his mere convenience, to undertake to pass over the edge of the platform, without knowledge of its elevation, the law will not excuse his negligence in taking no other precaution than a casual look when the night is so dark as to deceive th<, eye in appearances. The passenger ought notto cast the consequences resulting immediately from his own reckless impulse upon the railway company for not fencing or patrolling its platform, Or flooding the ground around it with artificial lights. As no cause of action is stated.in the petition or established by the evidence, the instruction asked by the defendant at the close of the evidence, directing a verdict for defendant, should have been given. It is not necessary, therefore, to discuss other alleged errors in this recOl'd. The judgment herein of the court of appeals in the Indian Territory, as also that of the trial court, is reversed, and the cause is remanded to the United States court for the Northern district in the Indian Territory for further proceedings in conformity with this opinion.
JAEDICKE et al. v. UNITED STATES. (Circuit Court of Appeals, Eighth Circuit.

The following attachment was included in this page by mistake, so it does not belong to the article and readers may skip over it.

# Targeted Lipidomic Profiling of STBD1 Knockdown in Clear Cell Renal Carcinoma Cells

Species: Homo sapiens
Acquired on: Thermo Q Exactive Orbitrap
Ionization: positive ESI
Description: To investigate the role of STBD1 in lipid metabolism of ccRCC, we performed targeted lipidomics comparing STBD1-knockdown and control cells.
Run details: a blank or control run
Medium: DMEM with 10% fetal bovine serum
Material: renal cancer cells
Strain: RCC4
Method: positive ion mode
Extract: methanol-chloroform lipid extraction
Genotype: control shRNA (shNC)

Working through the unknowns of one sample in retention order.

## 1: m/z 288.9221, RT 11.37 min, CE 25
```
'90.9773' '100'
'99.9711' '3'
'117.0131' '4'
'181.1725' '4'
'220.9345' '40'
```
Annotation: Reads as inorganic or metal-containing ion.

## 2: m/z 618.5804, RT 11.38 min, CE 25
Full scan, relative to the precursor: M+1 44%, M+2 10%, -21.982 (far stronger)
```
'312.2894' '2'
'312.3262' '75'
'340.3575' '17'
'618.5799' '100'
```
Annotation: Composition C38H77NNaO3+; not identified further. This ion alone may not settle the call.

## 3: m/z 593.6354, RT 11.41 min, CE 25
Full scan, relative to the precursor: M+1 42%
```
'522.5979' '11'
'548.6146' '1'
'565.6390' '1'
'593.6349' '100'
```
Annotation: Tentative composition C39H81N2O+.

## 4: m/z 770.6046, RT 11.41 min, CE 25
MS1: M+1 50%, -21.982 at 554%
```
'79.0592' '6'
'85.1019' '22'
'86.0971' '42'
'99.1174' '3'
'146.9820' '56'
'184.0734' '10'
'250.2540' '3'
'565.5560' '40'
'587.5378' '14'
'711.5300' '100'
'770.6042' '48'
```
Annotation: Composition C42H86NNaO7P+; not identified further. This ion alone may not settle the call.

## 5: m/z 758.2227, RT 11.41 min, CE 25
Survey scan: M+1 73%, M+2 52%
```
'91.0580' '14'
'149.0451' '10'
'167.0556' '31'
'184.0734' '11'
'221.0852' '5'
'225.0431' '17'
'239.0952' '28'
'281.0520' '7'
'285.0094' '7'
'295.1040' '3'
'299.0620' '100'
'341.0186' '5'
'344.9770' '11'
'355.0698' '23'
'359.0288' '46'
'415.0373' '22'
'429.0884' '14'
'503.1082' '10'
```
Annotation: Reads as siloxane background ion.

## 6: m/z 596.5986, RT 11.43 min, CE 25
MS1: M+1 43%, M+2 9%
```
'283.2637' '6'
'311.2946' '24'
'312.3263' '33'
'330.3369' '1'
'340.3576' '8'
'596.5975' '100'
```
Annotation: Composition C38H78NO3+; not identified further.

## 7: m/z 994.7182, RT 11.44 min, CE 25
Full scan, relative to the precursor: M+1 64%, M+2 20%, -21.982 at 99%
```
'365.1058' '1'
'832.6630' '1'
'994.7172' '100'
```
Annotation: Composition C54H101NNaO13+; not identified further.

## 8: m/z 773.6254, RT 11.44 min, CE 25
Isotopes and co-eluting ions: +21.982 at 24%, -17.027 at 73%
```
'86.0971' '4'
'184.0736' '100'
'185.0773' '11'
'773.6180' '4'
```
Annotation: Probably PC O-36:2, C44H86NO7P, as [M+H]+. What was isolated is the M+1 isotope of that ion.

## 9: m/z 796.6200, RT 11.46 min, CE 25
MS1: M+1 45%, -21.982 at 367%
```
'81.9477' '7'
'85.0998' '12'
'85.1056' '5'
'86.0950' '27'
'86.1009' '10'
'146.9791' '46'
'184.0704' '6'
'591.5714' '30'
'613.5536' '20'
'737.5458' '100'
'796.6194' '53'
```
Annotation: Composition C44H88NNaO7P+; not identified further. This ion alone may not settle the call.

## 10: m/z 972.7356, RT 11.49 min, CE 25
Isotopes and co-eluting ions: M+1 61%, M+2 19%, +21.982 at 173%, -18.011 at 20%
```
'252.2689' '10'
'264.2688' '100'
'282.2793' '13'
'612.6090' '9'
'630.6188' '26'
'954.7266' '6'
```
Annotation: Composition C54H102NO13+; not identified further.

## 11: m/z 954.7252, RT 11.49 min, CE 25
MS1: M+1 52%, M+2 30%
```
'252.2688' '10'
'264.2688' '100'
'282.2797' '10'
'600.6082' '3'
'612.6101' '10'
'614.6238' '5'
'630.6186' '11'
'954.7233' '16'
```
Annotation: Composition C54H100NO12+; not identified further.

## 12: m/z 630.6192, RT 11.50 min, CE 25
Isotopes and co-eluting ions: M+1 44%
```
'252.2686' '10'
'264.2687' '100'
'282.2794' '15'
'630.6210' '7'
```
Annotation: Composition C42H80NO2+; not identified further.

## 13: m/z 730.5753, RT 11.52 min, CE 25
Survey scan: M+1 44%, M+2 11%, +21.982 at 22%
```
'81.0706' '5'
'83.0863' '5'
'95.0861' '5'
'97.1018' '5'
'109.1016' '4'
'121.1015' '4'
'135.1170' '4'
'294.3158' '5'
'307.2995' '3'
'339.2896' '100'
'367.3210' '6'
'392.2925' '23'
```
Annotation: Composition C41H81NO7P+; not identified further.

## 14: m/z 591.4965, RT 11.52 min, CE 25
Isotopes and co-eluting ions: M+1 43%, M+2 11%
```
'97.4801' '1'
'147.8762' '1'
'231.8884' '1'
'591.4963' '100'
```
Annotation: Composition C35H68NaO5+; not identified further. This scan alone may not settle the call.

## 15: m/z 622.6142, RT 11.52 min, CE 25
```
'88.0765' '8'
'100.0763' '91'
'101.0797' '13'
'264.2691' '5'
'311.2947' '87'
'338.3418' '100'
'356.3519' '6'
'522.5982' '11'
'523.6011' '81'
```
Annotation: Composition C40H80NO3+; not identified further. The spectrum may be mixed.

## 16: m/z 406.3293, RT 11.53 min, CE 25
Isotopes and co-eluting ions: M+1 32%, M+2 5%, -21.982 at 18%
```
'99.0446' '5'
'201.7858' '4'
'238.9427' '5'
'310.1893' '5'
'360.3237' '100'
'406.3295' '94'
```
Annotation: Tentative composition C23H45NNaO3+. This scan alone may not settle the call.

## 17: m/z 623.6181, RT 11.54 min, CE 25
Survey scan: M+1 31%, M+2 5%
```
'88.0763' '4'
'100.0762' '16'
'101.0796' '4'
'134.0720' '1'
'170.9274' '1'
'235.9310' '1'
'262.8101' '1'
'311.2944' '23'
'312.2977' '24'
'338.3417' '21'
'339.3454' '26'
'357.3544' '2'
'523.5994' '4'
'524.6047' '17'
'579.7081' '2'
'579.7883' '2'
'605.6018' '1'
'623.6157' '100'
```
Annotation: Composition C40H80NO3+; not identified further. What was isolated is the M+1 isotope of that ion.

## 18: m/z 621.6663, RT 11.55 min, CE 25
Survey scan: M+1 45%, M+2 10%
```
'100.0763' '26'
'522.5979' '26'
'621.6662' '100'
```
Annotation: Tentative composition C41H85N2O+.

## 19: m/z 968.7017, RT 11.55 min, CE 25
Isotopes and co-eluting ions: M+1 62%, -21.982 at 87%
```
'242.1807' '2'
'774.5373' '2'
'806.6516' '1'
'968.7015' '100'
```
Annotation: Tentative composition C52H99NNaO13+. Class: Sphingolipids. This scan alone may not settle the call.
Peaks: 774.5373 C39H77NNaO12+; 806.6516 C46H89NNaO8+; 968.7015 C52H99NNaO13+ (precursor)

February 14, 1898.)
ACCOUNTS AND COMPENSATION Oll' POSTMASTERS-AUTHORITY Oll' POSTMASTER GENERAL.
Act June 17, 1878, authorizing the postmaster general In his discretion, when satisfied that a postmaster has made a false return of business, to withhold commissions on such returns, "and to allow any compensation that under the circumstances he may deem reasonable," applies only to postmasters whose accounts are pending and unsettled, and gives the postmaster general no authority to make an order reducing the compensation of a postmaster aftE'r his accounts have been settled and allowed, and long after his term· of service has expired.
The legal effect of a postmaster's bond Is that be and his sureties will pay the actual loss which the government may sustain by any failure to discharge his duties faithfully; and, In an action thereon, an order made by the postlllaster general for withholding comlllissions and fi:ting colllpensation, under Act June 17, 1878, is but prillla facie evidence of the amount of the governlllent's loss, which, nevertheless, is open to Investigation and proof.